This has certainly been an eventful year. Given my great powers of prediction (I had Hillary Clinton winning the election), I thought I’d a shot at what might happen in the coming year.
1. Republicans keep the House and add a few seats in the Senate.
2. The Russia probe will end with no evidence of any collusion.
3. Sexual harassment scandals will no longer be in the headlines but they will permanently change the guidelines of acceptable behavior.
4. The stock market will keep moving up but will be down for the year.
5. We will have a new Attorney General.
6. Nancy Pelosi will not keep her job.
7. We will make little or no headway in dealing with North Korea.
8. Trump infrastructure bill will die when Democrats refuse to support it.
There you have it. It doesn’t matter if I am right or wrong because everyone (including myself) will not remember any of them.
Traditionally the Republican Party was seen as the party of the wealthy while the Democrats were made up of regular people. This makes it very ironic that the one presidential candidate who spoke to and for those people was billionaire Republican Donald Trump. You would think that losing the presidential election and see the lowest Democratic representation in Congress since the 1920’s would wake up the Democrats.
Instead, they seem more out of touch than ever. The core of the party is a self-appointed elite that listens to nobody but themselves. They seem more interested in venting their hatred of President Trump than mending fences with their disaffected constituents. There is much in the tax reduction package that they don’t like yet not a single Democrat tried to work with the GOP to improve the bill. Nancy Pelosi said it was Armageddon. They didn’t seem to care that those regular people that once voted for them are getting tax cuts.
They have manufactured a crisis with the supposed imminent firing of Robert Mueller. Some, including Eric Holder, urged people to take to the streets if that happens. While they have urged that demonstrations be peaceful but we all know some would turn violent. How does that help their cause?
They have threatened to shut down the government over the handling of illegal immigrants brought here by their parents when they were children. I agree something needs to be worked out but question the political wisdom of potentially antagonizing millions of voters to protect a group that cannot cast a single vote.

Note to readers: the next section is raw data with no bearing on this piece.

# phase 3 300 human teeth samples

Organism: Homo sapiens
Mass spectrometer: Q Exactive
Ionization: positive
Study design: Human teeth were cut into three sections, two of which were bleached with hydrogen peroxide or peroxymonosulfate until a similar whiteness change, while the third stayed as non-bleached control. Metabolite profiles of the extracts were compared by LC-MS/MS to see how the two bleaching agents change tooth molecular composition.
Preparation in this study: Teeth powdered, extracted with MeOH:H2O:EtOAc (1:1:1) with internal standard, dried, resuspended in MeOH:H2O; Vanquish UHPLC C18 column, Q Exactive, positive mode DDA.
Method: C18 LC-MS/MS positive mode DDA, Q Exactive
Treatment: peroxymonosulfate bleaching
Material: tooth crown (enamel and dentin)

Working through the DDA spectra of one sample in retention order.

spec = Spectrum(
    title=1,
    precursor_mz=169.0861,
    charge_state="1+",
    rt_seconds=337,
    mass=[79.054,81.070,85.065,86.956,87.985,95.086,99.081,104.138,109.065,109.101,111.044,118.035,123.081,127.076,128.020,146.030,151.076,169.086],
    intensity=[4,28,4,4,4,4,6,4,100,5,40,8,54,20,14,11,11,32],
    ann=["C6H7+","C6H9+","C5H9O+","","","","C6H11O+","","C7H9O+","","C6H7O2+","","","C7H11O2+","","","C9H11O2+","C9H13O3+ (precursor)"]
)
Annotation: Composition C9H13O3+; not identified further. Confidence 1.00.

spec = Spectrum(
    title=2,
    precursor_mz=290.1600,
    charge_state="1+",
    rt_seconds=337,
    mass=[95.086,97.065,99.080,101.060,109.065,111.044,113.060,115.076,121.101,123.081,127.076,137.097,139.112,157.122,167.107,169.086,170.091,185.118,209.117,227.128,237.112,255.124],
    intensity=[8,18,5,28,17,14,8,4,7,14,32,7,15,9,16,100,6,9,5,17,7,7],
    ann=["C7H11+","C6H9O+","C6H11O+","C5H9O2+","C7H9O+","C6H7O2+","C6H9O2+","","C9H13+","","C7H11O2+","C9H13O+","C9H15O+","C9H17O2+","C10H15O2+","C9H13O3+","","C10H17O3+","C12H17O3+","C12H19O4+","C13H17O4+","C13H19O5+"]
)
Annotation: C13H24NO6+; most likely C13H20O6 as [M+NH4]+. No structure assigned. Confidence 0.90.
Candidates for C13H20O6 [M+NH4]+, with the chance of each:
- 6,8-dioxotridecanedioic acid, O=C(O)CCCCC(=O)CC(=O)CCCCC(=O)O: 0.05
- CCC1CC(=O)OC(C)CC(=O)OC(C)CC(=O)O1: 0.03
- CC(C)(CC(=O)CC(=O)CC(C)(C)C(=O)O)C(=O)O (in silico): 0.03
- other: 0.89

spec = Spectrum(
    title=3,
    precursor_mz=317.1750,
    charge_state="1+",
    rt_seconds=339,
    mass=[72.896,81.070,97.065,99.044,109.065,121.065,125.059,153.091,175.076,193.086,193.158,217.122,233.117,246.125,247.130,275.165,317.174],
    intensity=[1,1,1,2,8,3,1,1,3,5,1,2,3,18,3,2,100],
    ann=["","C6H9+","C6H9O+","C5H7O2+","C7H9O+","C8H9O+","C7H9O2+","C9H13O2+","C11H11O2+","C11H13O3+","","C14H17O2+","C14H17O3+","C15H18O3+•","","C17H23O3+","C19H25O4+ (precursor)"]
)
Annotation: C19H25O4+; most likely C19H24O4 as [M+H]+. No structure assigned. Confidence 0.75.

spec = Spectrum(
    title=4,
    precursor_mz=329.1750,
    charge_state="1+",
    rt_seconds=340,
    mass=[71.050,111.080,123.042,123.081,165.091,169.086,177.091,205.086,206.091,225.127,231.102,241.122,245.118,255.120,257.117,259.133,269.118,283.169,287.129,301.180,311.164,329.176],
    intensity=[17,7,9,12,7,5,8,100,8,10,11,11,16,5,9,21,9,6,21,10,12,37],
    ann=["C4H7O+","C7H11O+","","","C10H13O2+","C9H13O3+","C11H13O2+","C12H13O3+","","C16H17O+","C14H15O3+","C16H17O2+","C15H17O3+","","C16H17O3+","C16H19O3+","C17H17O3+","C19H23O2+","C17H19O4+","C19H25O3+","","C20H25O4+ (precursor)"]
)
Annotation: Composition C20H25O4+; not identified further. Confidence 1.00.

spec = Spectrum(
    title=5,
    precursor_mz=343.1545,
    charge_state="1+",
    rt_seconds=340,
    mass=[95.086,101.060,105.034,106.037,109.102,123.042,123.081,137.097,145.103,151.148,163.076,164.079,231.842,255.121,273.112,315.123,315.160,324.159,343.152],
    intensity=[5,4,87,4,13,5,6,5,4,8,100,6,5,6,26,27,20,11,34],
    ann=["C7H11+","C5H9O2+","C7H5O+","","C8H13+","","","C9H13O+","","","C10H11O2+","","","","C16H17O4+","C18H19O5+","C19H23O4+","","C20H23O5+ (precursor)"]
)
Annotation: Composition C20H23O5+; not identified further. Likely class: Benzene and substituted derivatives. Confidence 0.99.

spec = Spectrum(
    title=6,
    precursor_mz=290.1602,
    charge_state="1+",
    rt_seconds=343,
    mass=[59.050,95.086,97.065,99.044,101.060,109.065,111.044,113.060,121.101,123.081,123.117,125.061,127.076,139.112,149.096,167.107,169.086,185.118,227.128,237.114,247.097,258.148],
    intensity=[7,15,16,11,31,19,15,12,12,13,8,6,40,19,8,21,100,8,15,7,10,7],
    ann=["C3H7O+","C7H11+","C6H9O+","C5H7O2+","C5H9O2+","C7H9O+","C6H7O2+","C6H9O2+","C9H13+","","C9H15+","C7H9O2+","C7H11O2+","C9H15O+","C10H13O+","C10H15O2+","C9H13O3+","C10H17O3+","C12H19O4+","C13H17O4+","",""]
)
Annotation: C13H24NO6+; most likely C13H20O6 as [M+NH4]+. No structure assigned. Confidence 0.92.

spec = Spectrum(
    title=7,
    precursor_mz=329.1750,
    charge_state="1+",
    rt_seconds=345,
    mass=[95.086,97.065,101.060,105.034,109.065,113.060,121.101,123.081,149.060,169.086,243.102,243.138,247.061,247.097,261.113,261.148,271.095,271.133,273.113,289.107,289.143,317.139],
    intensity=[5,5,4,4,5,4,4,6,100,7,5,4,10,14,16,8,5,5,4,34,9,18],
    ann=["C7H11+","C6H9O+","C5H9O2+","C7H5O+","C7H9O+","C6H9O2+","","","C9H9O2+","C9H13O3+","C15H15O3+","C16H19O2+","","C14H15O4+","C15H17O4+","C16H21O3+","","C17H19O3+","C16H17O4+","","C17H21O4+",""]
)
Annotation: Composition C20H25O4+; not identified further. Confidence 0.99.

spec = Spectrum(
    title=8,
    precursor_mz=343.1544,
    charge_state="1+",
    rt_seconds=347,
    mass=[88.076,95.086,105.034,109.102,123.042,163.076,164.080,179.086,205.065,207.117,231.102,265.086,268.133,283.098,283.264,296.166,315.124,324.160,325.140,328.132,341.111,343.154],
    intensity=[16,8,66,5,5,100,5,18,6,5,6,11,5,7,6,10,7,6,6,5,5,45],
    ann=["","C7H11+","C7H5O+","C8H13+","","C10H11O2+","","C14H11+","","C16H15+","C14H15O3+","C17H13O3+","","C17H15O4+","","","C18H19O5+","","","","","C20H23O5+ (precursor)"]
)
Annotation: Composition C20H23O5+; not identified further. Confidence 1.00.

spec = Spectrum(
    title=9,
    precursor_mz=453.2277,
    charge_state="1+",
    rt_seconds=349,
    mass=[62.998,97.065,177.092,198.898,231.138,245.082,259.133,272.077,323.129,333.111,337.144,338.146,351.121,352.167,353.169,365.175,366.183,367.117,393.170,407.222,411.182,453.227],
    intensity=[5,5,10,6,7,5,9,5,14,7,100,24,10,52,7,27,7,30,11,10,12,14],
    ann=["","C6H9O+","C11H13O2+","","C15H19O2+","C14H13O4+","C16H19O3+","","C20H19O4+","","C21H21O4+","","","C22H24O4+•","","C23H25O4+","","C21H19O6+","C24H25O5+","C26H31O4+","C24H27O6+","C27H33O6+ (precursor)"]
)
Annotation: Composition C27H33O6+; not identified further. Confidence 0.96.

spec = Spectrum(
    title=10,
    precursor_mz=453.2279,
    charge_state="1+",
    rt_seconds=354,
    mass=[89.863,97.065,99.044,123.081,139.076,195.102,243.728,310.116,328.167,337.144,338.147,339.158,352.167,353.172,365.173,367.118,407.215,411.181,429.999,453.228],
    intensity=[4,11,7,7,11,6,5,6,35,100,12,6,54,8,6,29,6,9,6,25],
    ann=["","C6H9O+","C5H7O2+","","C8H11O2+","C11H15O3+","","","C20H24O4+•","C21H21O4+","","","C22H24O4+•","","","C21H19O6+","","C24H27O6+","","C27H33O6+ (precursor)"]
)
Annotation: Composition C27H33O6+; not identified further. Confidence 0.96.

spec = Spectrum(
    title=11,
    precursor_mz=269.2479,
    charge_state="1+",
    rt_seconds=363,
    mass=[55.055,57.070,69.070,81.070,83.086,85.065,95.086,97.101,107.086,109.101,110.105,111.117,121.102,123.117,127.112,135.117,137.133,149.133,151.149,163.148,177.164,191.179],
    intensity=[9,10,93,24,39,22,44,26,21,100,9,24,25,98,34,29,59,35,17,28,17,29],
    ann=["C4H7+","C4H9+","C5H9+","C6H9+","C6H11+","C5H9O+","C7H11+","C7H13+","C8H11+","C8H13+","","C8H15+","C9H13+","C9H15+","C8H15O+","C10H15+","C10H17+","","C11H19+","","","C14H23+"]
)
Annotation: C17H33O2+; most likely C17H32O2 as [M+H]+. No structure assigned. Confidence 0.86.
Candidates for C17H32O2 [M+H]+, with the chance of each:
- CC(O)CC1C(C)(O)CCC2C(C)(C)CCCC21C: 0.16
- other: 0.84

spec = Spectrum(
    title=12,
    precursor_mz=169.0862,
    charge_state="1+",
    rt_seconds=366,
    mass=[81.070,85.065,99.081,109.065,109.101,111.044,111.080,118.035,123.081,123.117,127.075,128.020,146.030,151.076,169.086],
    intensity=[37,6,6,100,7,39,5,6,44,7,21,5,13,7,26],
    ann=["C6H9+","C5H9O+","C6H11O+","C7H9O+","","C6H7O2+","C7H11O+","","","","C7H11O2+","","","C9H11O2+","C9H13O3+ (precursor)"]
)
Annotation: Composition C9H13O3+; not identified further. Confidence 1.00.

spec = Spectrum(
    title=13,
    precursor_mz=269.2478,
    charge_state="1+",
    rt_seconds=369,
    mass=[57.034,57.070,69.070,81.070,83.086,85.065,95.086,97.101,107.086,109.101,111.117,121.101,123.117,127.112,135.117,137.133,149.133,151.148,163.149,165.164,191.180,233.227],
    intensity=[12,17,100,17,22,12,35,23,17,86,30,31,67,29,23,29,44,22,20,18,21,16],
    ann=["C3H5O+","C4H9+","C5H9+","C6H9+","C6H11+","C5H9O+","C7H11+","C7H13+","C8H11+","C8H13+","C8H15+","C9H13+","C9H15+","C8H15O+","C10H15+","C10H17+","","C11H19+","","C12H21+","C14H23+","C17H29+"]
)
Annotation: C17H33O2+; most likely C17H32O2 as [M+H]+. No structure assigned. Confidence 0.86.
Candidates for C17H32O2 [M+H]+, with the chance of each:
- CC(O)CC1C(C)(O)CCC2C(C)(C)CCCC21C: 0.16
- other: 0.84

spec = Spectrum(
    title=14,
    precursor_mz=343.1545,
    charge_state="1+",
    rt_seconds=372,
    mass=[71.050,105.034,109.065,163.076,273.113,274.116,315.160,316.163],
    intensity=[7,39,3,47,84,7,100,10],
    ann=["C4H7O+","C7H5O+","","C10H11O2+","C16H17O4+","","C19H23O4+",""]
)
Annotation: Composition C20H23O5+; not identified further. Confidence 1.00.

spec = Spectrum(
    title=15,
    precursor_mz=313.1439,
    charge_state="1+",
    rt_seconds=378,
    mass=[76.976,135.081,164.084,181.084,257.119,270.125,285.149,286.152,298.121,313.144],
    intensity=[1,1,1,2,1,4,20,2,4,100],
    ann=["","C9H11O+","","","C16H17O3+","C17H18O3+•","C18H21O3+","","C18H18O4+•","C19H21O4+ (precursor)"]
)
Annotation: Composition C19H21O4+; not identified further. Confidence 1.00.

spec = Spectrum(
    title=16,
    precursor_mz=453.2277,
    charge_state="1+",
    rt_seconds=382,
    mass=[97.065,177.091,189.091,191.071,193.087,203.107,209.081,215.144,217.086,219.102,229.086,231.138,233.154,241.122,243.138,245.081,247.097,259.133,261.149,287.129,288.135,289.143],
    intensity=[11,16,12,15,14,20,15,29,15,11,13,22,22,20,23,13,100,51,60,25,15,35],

Some Democrats see the need for change but most seem to want to double down on the strategy that got them into this mess.
Next year marks the seventieth anniversary of the formation of Israel. Sadly, it will also mark seventy years without the Palestinian question being resolved. This is a very emotional issue with feelings running high on both sides. Supporters of each side blame the other for all the bloodshed. There is plenty of fault on both sides.
It seems like every president thinks they can break the logjam. President Trump has talked about taking on the issue. I see little chance of success. Before getting into thorny issues like the settlements and Jerusalem, Palestine has to recognize Israel’s right to exist. Israel tried trading land for peace with the Gaza Strip. They have been subject to thousands of rocket attacks and countless acts of terrorism.
There is an enormous amount of hatred toward Israel in the world. I do think moving the embassy to Jerusalem was an unnecessary provocation but it certainly doesn’t warrant action by the UN. I think some that talk of a two state solution wouldn’t mind seeing Israel wiped off the face of the earth.
The ball is in the Palestinian’s court. Hopefully something changes in the next sixty-nine years.
The Obama administration Department of Justice had many shady dealing. One I found particularly unsavory was the way they handled cases against some businesses. They would offer to settle if the firm donated money to a liberal nonprofit. Undoubtedly some of that money found its way to democratic candidates.
We are beginning to see evidence of a two part conspiracy to get Hillary Clinton to the White House. Part one was to clear her clear her of any charges related to her mishandling of government secrets. To me the evidence is fairly strong. Key witnesses were not sworn in. The report exonerating her was begun well before the investigation concluded. It was also watered down. After the uproar over the Attorney General meeting with Bill Clinton, she said she would follow the recommendation of FBI Director Comey. I doubt she would have said that if she didn’t know what he was going to say. He way overstepped his responsibilities. His job was to investigate, not reach a conclusion.